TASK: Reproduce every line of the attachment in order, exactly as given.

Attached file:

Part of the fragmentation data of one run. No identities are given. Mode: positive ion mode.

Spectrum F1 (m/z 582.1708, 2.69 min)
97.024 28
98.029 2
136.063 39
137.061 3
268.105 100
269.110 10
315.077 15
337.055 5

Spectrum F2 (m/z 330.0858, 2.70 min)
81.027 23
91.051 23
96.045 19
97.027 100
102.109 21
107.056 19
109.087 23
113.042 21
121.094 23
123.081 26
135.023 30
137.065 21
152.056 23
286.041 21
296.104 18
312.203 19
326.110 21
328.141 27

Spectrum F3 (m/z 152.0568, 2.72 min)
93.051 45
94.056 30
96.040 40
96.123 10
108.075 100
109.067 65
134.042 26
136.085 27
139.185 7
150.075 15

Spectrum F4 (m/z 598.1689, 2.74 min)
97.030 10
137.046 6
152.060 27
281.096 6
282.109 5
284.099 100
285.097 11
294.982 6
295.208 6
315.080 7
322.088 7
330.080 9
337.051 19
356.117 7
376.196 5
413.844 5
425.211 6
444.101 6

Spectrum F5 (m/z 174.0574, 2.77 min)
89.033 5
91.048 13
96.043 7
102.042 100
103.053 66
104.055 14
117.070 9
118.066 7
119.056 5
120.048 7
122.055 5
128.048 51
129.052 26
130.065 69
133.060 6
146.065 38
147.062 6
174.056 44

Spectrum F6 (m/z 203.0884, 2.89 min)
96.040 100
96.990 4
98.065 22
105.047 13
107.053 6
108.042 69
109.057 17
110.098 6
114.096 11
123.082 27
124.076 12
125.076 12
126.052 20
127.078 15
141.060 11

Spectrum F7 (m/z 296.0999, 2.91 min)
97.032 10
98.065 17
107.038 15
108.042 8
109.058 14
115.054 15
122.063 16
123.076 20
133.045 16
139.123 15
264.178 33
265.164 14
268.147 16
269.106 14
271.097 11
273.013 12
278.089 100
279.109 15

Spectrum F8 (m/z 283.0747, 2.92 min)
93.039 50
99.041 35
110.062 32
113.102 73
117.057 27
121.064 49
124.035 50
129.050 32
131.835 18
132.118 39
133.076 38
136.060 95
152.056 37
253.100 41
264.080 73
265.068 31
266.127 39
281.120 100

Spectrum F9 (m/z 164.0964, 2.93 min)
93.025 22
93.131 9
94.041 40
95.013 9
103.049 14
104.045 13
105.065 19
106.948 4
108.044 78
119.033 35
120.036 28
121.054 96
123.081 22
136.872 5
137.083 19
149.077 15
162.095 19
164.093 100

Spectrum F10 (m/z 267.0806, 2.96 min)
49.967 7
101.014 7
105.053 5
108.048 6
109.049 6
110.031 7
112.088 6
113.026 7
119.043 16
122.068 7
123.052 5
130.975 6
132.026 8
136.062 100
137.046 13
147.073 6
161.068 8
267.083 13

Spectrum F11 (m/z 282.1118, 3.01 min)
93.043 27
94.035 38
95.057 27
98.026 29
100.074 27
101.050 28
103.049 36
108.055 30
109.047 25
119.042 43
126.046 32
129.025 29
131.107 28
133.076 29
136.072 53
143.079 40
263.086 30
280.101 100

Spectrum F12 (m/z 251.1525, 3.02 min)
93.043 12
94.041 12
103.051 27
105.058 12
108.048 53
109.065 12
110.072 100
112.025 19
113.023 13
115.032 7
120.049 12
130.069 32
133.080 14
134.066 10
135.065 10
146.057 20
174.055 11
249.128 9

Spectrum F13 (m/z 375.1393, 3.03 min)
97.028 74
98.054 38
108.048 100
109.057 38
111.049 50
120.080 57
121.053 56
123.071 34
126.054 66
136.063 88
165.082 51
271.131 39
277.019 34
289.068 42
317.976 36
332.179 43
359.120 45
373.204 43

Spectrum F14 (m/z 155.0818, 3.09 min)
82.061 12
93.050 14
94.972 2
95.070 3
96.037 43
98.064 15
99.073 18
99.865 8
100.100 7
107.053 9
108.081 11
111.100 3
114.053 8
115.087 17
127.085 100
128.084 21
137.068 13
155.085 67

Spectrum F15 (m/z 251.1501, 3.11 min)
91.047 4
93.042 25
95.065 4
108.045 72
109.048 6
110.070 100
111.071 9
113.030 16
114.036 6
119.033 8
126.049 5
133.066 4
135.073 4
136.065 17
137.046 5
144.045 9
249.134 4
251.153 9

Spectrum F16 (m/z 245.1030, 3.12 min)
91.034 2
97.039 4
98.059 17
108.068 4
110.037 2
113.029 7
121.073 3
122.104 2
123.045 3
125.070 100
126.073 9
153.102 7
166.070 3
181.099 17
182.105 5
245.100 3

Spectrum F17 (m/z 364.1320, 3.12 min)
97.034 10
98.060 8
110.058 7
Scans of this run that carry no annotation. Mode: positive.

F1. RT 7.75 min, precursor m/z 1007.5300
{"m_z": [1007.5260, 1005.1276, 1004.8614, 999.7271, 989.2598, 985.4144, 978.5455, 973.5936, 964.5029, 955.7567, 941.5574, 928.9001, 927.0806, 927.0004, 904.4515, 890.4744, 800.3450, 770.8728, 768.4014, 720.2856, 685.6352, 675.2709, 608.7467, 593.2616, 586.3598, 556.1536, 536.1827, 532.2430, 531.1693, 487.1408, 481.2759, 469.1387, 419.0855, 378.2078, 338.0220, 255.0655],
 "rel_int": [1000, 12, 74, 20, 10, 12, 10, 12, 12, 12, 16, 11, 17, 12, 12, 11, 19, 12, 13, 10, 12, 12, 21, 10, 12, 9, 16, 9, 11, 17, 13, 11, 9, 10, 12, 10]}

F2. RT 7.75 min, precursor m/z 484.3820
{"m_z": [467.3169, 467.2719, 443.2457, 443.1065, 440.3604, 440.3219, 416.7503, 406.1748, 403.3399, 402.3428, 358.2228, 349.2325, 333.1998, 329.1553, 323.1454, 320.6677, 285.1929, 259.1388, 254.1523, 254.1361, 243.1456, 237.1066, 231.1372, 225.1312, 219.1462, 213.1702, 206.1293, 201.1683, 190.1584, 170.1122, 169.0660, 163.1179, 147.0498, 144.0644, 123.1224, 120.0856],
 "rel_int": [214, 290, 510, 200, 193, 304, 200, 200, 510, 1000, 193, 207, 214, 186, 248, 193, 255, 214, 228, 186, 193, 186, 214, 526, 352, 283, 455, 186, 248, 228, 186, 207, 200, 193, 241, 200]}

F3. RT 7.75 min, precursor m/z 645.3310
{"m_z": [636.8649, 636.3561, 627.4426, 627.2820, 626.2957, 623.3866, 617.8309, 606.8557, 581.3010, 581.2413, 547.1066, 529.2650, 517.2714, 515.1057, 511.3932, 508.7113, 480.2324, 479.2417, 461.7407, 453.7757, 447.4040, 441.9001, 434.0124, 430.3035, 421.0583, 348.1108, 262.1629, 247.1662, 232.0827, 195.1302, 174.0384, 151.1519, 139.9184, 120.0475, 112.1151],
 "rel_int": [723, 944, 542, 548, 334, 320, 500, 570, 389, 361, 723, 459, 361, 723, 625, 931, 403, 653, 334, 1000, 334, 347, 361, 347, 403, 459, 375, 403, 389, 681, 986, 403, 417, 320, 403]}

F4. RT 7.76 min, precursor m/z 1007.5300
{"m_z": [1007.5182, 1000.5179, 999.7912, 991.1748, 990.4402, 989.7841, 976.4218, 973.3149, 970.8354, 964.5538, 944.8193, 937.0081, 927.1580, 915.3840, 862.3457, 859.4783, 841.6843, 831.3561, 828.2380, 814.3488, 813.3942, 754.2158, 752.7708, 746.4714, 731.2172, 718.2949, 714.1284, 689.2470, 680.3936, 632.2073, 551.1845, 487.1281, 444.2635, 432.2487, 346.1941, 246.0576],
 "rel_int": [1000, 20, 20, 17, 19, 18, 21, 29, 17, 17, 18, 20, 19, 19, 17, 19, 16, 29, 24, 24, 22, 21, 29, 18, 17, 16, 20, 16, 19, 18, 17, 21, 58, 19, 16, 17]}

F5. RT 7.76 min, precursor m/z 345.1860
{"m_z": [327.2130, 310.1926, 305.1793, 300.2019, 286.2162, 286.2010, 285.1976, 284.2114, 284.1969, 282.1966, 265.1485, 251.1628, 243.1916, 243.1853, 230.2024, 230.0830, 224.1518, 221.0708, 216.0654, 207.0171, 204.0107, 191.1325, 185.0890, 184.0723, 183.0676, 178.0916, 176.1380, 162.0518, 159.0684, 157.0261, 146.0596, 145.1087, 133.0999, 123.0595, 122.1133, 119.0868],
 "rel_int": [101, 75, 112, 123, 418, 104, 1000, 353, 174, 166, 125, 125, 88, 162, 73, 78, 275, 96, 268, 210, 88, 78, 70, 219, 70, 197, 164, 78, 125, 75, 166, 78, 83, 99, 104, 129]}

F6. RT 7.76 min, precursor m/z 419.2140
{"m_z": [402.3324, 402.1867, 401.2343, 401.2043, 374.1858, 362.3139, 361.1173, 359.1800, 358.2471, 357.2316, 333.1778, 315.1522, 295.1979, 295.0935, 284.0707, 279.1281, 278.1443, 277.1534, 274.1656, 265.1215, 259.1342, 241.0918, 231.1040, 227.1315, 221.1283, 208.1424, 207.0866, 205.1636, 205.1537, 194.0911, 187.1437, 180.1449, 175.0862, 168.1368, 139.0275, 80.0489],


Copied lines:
Part of the fragmentation data of one run. No identities are given. Mode: positive ion mode.

Spectrum F1 (m/z 582.1708, 2.69 min)
97.024 28
98.029 2
136.063 39
137.061 3
268.105 100
269.110 10
315.077 15
337.055 5

Spectrum F2 (m/z 330.0858, 2.70 min)
81.027 23
91.051 23
96.045 19
97.027 100
102.109 21
107.056 19
109.087 23
113.042 21
121.094 23
123.081 26
135.023 30
137.065 21
152.056 23
286.041 21
296.104 18
312.203 19
326.110 21
328.141 27

Spectrum F3 (m/z 152.0568, 2.72 min)
93.051 45
94.056 30
96.040 40
96.123 10
108.075 100
109.067 65
134.042 26
136.085 27
139.185 7
150.075 15

Spectrum F4 (m/z 598.1689, 2.74 min)
97.030 10
137.046 6
152.060 27
281.096 6
282.109 5
284.099 100
285.097 11
294.982 6
295.208 6
315.080 7
322.088 7
330.080 9
337.051 19
356.117 7
376.196 5
413.844 5
425.211 6
444.101 6

Spectrum F5 (m/z 174.0574, 2.77 min)
89.033 5
91.048 13
96.043 7
102.042 100
103.053 66
104.055 14
117.070 9
118.066 7
119.056 5
120.048 7
122.055 5
128.048 51
129.052 26
130.065 69
133.060 6
146.065 38
147.062 6
174.056 44

Spectrum F6 (m/z 203.0884, 2.89 min)
96.040 100
96.990 4
98.065 22
105.047 13
107.053 6
108.042 69
109.057 17
110.098 6
114.096 11
123.082 27
124.076 12
125.076 12
126.052 20
127.078 15
141.060 11

Spectrum F7 (m/z 296.0999, 2.91 min)
97.032 10
98.065 17
107.038 15
108.042 8
109.058 14
115.054 15
122.063 16
123.076 20
133.045 16
139.123 15
264.178 33
265.164 14
268.147 16
269.106 14
271.097 11
273.013 12
278.089 100
279.109 15

Spectrum F8 (m/z 283.0747, 2.92 min)
93.039 50
99.041 35
110.062 32
113.102 73
117.057 27
121.064 49
124.035 50
129.050 32
131.835 18
132.118 39
133.076 38
136.060 95
152.056 37
253.100 41
264.080 73
265.068 31
266.127 39
281.120 100

Spectrum F9 (m/z 164.0964, 2.93 min)
93.025 22
93.131 9
94.041 40
95.013 9
103.049 14
104.045 13
105.065 19
106.948 4
108.044 78
119.033 35
120.036 28
121.054 96
123.081 22
136.872 5
137.083 19
149.077 15
162.095 19
164.093 100

Spectrum F10 (m/z 267.0806, 2.96 min)
49.967 7
101.014 7
105.053 5
108.048 6
109.049 6
110.031 7
112.088 6
113.026 7
119.043 16
122.068 7
123.052 5
130.975 6
132.026 8
136.062 100
137.046 13
147.073 6
161.068 8
267.083 13

Spectrum F11 (m/z 282.1118, 3.01 min)
93.043 27
94.035 38
95.057 27
98.026 29
100.074 27
101.050 28
103.049 36
108.055 30
109.047 25
119.042 43
126.046 32
129.025 29
131.107 28
133.076 29
136.072 53
143.079 40
263.086 30
280.101 100

Spectrum F12 (m/z 251.1525, 3.02 min)
93.043 12
94.041 12
103.051 27
105.058 12
108.048 53
109.065 12
110.072 100
112.025 19
113.023 13
115.032 7
120.049 12
130.069 32
133.080 14
134.066 10
135.065 10
146.057 20
174.055 11
249.128 9

Spectrum F13 (m/z 375.1393, 3.03 min)
97.028 74
98.054 38
108.048 100
109.057 38
111.049 50
120.080 57
121.053 56
123.071 34
126.054 66
136.063 88
165.082 51
271.131 39
277.019 34
289.068 42
317.976 36
332.179 43
359.120 45
373.204 43

Spectrum F14 (m/z 155.0818, 3.09 min)
82.061 12
93.050 14
94.972 2
95.070 3
96.037 43
98.064 15
99.073 18
99.865 8
100.100 7
107.053 9
108.081 11
111.100 3
114.053 8
115.087 17
127.085 100
128.084 21
137.068 13
155.085 67

Spectrum F15 (m/z 251.1501, 3.11 min)
91.047 4
93.042 25
95.065 4
108.045 72
109.048 6
110.070 100
111.071 9
113.030 16
114.036 6
119.033 8
126.049 5
133.066 4
135.073 4
136.065 17
137.046 5
144.045 9
249.134 4
251.153 9

Spectrum F16 (m/z 245.1030, 3.12 min)
91.034 2
97.039 4
98.059 17
108.068 4
110.037 2
113.029 7
121.073 3
122.104 2
123.045 3
125.070 100
126.073 9
153.102 7
166.070 3
181.099 17
182.105 5
245.100 3

Spectrum F17 (m/z 364.1320, 3.12 min)
97.034 10
98.060 8
110.058 7
Scans of this run that carry no annotation. Mode: positive.

F1. RT 7.75 min, precursor m/z 1007.5300
{"m_z": [1007.5260, 1005.1276, 1004.8614, 999.7271, 989.2598, 985.4144, 978.5455, 973.5936, 964.5029, 955.7567, 941.5574, 928.9001, 927.0806, 927.0004, 904.4515, 890.4744, 800.3450, 770.8728, 768.4014, 720.2856, 685.6352, 675.2709, 608.7467, 593.2616, 586.3598, 556.1536, 536.1827, 532.2430, 531.1693, 487.1408, 481.2759, 469.1387, 419.0855, 378.2078, 338.0220, 255.0655],
 "rel_int": [1000, 12, 74, 20, 10, 12, 10, 12, 12, 12, 16, 11, 17, 12, 12, 11, 19, 12, 13, 10, 12, 12, 21, 10, 12, 9, 16, 9, 11, 17, 13, 11, 9, 10, 12, 10]}

F2. RT 7.75 min, precursor m/z 484.3820
{"m_z": [467.3169, 467.2719, 443.2457, 443.1065, 440.3604, 440.3219, 416.7503, 406.1748, 403.3399, 402.3428, 358.2228, 349.2325, 333.1998, 329.1553, 323.1454, 320.6677, 285.1929, 259.1388, 254.1523, 254.1361, 243.1456, 237.1066, 231.1372, 225.1312, 219.1462, 213.1702, 206.1293, 201.1683, 190.1584, 170.1122, 169.0660, 163.1179, 147.0498, 144.0644, 123.1224, 120.0856],
 "rel_int": [214, 290, 510, 200, 193, 304, 200, 200, 510, 1000, 193, 207, 214, 186, 248, 193, 255, 214, 228, 186, 193, 186, 214, 526, 352, 283, 455, 186, 248, 228, 186, 207, 200, 193, 241, 200]}

F3. RT 7.75 min, precursor m/z 645.3310
{"m_z": [636.8649, 636.3561, 627.4426, 627.2820, 626.2957, 623.3866, 617.8309, 606.8557, 581.3010, 581.2413, 547.1066, 529.2650, 517.2714, 515.1057, 511.3932, 508.7113, 480.2324, 479.2417, 461.7407, 453.7757, 447.4040, 441.9001, 434.0124, 430.3035, 421.0583, 348.1108, 262.1629, 247.1662, 232.0827, 195.1302, 174.0384, 151.1519, 139.9184, 120.0475, 112.1151],
 "rel_int": [723, 944, 542, 548, 334, 320, 500, 570, 389, 361, 723, 459, 361, 723, 625, 931, 403, 653, 334, 1000, 334, 347, 361, 347, 403, 459, 375, 403, 389, 681, 986, 403, 417, 320, 403]}

F4. RT 7.76 min, precursor m/z 1007.5300
{"m_z": [1007.5182, 1000.5179, 999.7912, 991.1748, 990.4402, 989.7841, 976.4218, 973.3149, 970.8354, 964.5538, 944.8193, 937.0081, 927.1580, 915.3840, 862.3457, 859.4783, 841.6843, 831.3561, 828.2380, 814.3488, 813.3942, 754.2158, 752.7708, 746.4714, 731.2172, 718.2949, 714.1284, 689.2470, 680.3936, 632.2073, 551.1845, 487.1281, 444.2635, 432.2487, 346.1941, 246.0576],
 "rel_int": [1000, 20, 20, 17, 19, 18, 21, 29, 17, 17, 18, 20, 19, 19, 17, 19, 16, 29, 24, 24, 22, 21, 29, 18, 17, 16, 20, 16, 19, 18, 17, 21, 58, 19, 16, 17]}

F5. RT 7.76 min, precursor m/z 345.1860
{"m_z": [327.2130, 310.1926, 305.1793, 300.2019, 286.2162, 286.2010, 285.1976, 284.2114, 284.1969, 282.1966, 265.1485, 251.1628, 243.1916, 243.1853, 230.2024, 230.0830, 224.1518, 221.0708, 216.0654, 207.0171, 204.0107, 191.1325, 185.0890, 184.0723, 183.0676, 178.0916, 176.1380, 162.0518, 159.0684, 157.0261, 146.0596, 145.1087, 133.0999, 123.0595, 122.1133, 119.0868],
 "rel_int": [101, 75, 112, 123, 418, 104, 1000, 353, 174, 166, 125, 125, 88, 162, 73, 78, 275, 96, 268, 210, 88, 78, 70, 219, 70, 197, 164, 78, 125, 75, 166, 78, 83, 99, 104, 129]}

F6. RT 7.76 min, precursor m/z 419.2140
{"m_z": [402.3324, 402.1867, 401.2343, 401.2043, 374.1858, 362.3139, 361.1173, 359.1800, 358.2471, 357.2316, 333.1778, 315.1522, 295.1979, 295.0935, 284.0707, 279.1281, 278.1443, 277.1534, 274.1656, 265.1215, 259.1342, 241.0918, 231.1040, 227.1315, 221.1283, 208.1424, 207.0866, 205.1636, 205.1537, 194.0911, 187.1437, 180.1449, 175.0862, 168.1368, 139.0275, 80.0489],